Monday, October 7, 2013

Review: Room by Emma Donoghue

by Emma Donoghue
Rating: 5 wine glasses

Seven years ago, a young college student was kidnapped walking across campus, locked up in a 11 by 11 ft room, rapped by her assailant and been held prisoner in that room ever since. Two years after being kidnapped, this woman got pregnant and gave birth to a baby boy. This book follows the life of this now five year old boy, Jack.

I am glad this book was chosen by my book club because it forced me to push through the slower parts in the first two sections. From the 1st page to the last page of this novel, my feelings toward this book did a complete 180.  

The first third of the book, I was frustrated with Jack and the way the book was narrated from his point of view. Unlike his mother, Jack has only known the confines of this room and he has no inkling that there is a whole another world beyond the locked door so his outlook on the room is completely bewildering at first glance. It was amazing what Jack could comprehend and yet how little he actually understood of his situation. The second third I was frustrated with the mother’s selfish behavior. The final third was bittersweet as Jack slowly learns to cope with his ever growing world and life outside of the room. I love  the strange but sweet interactions between "Steppa" & Jack and Grandma & Jack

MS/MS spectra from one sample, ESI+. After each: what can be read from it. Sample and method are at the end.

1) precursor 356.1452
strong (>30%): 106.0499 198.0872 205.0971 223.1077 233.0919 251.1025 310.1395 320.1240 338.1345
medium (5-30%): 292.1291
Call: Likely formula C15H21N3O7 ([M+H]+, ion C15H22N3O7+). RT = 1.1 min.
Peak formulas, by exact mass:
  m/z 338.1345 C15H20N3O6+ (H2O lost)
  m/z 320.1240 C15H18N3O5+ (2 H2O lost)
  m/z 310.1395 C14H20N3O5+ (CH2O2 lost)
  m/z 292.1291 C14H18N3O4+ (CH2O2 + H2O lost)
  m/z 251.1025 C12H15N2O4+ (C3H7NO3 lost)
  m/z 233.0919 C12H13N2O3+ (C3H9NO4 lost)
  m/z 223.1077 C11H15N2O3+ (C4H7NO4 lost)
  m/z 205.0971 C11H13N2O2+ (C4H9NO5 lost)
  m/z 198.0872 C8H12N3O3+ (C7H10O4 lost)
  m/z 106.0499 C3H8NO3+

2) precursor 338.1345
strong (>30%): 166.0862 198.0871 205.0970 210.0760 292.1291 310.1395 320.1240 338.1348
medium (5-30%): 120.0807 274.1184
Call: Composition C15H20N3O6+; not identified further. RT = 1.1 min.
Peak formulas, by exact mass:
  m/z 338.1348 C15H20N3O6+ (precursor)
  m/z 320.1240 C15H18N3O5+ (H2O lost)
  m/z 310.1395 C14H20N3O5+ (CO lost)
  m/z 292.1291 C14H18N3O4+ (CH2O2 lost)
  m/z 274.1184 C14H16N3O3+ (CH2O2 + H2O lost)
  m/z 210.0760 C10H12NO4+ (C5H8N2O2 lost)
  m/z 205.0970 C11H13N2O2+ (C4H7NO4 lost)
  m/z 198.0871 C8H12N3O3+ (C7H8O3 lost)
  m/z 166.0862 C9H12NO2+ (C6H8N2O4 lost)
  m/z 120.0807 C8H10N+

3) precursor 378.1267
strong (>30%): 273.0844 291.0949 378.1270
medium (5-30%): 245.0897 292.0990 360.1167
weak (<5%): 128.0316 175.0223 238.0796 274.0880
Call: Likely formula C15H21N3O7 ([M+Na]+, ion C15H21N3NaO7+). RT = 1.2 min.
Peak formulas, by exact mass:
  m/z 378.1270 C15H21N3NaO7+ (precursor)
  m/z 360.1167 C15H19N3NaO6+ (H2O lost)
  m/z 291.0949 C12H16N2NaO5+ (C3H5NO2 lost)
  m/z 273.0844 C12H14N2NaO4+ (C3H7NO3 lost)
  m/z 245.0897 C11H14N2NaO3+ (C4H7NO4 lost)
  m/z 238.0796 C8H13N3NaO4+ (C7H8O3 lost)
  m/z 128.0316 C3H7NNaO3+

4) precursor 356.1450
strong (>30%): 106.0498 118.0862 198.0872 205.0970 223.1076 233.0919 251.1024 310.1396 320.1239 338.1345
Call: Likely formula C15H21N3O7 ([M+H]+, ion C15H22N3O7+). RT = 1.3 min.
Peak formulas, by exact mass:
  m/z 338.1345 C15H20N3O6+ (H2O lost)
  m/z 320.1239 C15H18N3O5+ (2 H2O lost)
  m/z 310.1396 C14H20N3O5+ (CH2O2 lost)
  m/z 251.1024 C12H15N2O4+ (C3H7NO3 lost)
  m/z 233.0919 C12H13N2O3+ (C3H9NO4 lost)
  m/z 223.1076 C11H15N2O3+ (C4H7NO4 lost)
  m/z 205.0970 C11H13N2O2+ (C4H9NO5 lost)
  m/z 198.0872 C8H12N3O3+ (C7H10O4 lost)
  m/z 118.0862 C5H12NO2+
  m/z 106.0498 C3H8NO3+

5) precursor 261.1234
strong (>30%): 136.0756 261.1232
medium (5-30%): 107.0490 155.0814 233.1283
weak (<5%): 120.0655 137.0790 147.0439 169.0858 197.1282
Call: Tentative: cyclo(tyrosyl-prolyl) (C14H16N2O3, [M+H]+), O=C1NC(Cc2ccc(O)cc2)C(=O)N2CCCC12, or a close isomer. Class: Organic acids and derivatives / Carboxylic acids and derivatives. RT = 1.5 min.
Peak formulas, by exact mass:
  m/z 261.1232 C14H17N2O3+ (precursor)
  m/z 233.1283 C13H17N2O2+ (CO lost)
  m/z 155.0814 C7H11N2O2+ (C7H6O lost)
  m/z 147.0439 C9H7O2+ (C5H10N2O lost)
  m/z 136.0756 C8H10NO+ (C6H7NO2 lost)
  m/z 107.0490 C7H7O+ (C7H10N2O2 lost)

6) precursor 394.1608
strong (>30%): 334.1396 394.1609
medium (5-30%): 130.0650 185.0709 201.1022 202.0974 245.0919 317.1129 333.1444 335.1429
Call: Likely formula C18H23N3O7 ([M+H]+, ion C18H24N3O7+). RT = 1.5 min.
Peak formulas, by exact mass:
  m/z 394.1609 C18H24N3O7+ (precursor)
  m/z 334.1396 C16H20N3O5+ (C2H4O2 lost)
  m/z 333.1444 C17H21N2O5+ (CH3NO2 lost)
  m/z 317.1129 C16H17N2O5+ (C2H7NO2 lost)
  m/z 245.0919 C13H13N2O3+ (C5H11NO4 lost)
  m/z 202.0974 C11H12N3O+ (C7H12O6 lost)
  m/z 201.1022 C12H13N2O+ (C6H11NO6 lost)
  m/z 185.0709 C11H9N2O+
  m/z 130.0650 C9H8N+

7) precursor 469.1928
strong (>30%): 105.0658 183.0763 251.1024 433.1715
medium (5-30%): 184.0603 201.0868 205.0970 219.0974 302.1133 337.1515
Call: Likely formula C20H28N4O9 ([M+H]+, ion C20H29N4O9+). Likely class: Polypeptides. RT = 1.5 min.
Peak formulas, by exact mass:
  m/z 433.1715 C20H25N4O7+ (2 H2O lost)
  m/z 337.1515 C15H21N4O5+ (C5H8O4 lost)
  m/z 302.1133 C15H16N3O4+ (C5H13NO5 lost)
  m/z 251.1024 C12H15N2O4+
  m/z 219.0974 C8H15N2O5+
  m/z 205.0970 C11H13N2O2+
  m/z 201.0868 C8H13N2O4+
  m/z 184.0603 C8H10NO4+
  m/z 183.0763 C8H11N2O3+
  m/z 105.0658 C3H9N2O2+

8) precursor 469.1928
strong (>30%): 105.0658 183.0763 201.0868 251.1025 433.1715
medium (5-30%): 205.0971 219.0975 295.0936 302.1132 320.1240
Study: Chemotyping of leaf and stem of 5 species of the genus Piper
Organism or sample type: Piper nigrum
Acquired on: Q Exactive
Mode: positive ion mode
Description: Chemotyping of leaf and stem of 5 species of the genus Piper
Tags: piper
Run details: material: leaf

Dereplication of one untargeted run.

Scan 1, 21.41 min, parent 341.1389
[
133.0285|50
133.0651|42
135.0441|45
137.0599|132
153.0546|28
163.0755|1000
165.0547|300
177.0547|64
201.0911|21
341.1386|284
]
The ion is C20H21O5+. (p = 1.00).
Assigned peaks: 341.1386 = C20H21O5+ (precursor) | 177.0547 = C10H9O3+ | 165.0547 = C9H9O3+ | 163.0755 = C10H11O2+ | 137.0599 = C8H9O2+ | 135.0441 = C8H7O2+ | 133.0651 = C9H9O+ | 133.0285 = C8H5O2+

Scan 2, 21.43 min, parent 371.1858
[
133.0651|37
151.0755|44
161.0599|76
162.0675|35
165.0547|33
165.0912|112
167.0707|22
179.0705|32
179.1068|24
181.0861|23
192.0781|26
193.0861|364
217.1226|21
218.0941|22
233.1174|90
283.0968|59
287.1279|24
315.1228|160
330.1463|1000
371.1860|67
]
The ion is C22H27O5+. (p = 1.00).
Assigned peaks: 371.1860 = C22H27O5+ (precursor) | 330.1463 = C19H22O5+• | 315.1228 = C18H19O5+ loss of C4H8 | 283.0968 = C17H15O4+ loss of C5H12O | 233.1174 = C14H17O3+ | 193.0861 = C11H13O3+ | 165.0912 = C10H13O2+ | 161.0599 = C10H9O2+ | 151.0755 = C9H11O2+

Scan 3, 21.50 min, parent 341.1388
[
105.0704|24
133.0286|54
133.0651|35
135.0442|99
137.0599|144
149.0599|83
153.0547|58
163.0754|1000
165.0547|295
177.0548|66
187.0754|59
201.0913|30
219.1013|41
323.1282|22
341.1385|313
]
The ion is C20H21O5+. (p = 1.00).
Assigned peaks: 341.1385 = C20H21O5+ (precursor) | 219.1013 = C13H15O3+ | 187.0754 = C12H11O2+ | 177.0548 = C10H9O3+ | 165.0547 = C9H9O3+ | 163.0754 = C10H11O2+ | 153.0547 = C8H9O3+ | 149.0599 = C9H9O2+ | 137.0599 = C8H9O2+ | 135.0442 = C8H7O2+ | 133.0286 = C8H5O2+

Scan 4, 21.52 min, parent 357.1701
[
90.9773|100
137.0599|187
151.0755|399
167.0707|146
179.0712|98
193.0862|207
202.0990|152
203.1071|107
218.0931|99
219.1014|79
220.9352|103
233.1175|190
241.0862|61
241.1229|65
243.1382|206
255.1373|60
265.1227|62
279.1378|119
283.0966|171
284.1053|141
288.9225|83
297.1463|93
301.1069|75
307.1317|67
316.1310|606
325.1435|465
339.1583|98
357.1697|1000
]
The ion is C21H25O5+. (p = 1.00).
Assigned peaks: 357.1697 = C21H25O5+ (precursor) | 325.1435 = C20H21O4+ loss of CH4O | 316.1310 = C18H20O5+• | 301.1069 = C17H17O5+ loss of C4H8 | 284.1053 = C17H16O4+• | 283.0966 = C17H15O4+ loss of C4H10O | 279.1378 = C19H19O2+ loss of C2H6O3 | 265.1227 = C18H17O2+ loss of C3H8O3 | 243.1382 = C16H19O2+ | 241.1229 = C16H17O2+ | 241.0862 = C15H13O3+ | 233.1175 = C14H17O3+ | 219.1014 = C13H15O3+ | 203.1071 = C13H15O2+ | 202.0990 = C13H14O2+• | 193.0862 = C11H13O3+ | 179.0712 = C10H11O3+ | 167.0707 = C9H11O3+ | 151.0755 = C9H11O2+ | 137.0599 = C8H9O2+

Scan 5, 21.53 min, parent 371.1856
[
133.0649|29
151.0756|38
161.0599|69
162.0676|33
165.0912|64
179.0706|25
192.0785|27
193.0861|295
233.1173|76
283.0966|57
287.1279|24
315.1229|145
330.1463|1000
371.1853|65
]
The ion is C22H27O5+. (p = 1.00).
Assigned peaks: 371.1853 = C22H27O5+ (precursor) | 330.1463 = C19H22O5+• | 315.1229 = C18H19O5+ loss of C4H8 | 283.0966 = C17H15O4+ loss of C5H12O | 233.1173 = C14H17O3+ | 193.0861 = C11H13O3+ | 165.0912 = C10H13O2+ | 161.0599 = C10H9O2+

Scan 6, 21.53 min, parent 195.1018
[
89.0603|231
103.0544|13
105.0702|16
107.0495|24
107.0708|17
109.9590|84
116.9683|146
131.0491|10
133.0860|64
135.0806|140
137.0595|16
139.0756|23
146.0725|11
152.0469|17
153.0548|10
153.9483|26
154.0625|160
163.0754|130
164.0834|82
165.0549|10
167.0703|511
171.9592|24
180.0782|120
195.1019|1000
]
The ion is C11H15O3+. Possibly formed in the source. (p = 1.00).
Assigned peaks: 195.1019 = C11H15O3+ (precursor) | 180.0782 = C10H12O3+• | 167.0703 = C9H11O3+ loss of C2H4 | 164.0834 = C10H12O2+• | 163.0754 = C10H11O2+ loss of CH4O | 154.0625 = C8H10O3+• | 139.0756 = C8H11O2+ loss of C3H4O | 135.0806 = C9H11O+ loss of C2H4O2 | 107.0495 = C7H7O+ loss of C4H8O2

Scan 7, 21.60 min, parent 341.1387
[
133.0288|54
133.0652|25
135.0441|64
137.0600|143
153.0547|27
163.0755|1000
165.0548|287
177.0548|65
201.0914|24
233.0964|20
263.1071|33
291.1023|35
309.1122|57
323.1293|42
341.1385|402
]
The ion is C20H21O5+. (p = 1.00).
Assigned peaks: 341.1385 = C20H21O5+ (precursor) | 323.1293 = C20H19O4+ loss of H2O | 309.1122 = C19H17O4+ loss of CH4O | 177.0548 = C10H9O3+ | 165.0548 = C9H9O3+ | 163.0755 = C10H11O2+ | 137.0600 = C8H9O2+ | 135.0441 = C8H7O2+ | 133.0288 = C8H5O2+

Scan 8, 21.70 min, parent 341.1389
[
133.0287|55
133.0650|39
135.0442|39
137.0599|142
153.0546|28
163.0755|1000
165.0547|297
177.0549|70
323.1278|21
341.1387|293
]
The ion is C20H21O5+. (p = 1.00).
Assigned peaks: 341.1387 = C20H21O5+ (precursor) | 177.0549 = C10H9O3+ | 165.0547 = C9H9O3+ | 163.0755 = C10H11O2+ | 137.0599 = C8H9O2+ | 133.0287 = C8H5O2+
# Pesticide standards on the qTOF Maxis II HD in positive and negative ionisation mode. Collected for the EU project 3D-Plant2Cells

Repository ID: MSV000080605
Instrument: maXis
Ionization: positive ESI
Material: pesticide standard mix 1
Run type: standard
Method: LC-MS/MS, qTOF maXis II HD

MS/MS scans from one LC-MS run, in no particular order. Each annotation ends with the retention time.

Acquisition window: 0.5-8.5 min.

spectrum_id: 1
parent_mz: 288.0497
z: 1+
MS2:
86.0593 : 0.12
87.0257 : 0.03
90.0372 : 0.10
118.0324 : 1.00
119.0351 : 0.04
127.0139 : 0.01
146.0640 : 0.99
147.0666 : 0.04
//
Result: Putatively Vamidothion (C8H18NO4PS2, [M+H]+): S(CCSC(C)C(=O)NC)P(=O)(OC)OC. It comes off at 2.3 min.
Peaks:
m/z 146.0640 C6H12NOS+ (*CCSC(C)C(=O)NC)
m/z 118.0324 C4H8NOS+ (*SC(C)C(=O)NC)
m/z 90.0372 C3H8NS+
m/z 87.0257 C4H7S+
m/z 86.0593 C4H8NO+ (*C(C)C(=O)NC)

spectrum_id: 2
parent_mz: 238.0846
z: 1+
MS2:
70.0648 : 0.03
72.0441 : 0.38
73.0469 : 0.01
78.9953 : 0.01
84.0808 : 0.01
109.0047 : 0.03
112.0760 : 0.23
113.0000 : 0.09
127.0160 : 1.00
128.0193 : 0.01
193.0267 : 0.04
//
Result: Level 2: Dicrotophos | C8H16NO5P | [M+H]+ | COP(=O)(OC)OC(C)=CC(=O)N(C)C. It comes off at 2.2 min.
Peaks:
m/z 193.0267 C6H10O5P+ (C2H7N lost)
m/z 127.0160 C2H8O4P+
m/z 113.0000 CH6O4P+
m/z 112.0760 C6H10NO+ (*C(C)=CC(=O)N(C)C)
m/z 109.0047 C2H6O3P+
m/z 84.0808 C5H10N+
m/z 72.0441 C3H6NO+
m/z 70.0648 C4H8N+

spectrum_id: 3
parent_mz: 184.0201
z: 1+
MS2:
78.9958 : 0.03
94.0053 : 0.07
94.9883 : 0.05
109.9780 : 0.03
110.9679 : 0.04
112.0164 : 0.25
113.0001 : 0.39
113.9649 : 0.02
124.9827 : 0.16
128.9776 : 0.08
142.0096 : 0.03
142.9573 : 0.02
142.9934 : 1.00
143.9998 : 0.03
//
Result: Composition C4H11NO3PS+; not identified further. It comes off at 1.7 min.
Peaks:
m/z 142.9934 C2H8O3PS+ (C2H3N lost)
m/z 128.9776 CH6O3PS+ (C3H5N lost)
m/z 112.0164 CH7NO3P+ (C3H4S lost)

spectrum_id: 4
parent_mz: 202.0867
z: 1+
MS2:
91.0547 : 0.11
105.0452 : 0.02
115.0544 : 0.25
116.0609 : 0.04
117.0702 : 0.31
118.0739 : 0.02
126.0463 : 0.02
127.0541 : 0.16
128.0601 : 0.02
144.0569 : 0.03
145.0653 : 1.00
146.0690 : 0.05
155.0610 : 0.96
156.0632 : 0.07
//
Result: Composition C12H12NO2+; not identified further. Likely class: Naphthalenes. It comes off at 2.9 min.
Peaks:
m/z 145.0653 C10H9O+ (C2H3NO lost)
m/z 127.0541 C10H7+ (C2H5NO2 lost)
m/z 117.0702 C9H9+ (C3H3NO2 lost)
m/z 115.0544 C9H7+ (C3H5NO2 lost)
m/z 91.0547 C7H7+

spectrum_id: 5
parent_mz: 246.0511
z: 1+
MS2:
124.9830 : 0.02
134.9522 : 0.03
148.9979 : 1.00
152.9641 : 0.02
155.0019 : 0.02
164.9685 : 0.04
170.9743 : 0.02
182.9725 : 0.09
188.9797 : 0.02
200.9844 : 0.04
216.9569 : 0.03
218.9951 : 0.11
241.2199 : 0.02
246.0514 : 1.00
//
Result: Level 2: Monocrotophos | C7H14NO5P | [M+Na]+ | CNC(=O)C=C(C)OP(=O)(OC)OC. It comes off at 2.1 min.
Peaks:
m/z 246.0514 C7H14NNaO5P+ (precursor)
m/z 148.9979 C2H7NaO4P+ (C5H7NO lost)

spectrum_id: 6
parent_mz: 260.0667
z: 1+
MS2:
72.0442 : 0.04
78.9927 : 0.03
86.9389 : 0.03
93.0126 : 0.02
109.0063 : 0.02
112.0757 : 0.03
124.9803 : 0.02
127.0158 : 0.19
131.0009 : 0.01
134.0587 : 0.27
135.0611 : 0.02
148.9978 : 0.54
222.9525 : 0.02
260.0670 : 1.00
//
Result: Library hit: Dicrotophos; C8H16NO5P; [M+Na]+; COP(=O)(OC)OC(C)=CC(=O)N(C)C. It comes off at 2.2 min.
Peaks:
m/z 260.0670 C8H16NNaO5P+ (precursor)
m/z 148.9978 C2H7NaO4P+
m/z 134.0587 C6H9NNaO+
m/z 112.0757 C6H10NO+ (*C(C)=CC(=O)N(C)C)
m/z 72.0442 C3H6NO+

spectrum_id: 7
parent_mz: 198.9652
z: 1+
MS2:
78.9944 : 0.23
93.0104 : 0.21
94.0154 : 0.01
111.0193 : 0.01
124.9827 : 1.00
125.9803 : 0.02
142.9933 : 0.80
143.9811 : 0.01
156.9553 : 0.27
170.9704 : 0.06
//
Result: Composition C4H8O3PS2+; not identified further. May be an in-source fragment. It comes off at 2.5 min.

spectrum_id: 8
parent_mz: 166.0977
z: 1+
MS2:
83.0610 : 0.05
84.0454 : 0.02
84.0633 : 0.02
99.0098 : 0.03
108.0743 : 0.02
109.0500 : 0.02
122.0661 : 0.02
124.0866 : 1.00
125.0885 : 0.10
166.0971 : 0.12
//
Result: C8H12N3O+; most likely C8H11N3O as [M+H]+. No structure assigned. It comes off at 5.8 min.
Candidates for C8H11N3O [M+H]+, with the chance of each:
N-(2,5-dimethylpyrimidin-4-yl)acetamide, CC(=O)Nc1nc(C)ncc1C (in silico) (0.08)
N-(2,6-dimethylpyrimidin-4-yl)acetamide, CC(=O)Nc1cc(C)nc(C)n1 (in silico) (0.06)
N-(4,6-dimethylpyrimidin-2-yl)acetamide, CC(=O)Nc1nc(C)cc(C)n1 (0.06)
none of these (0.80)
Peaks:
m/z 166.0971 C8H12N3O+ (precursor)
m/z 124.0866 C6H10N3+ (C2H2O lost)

Although the book is told through the eyes of a child the subject is tough to swallow. The book invokes such powerful emotions and reactions as I couldn’t help but relate it to the recent news story of those girls who were kidnapped and found in Ohio. The most frighten part is that this novel isn’t based in another country where you can close the book and wash your hands of it with a “that doesn’t happen here” mentality. This book tackles what those girls might have experienced when they were held captive and during the rehabilitation process after they escaped. Before reading this book, I never thought about what a person would have to mentally, physical and emotionally go through to assimilate back into the outside world after being kidnapped.

The Room is a riveting story about the power of mother’s love for her child and even more so the power of a child’s love for their mother. The ending brings the story to a full circle and provides hope that with time Jack and his mother will be able to recover from these unspeakable transgressions. I definitely would recommend this book, especially for a book club read. 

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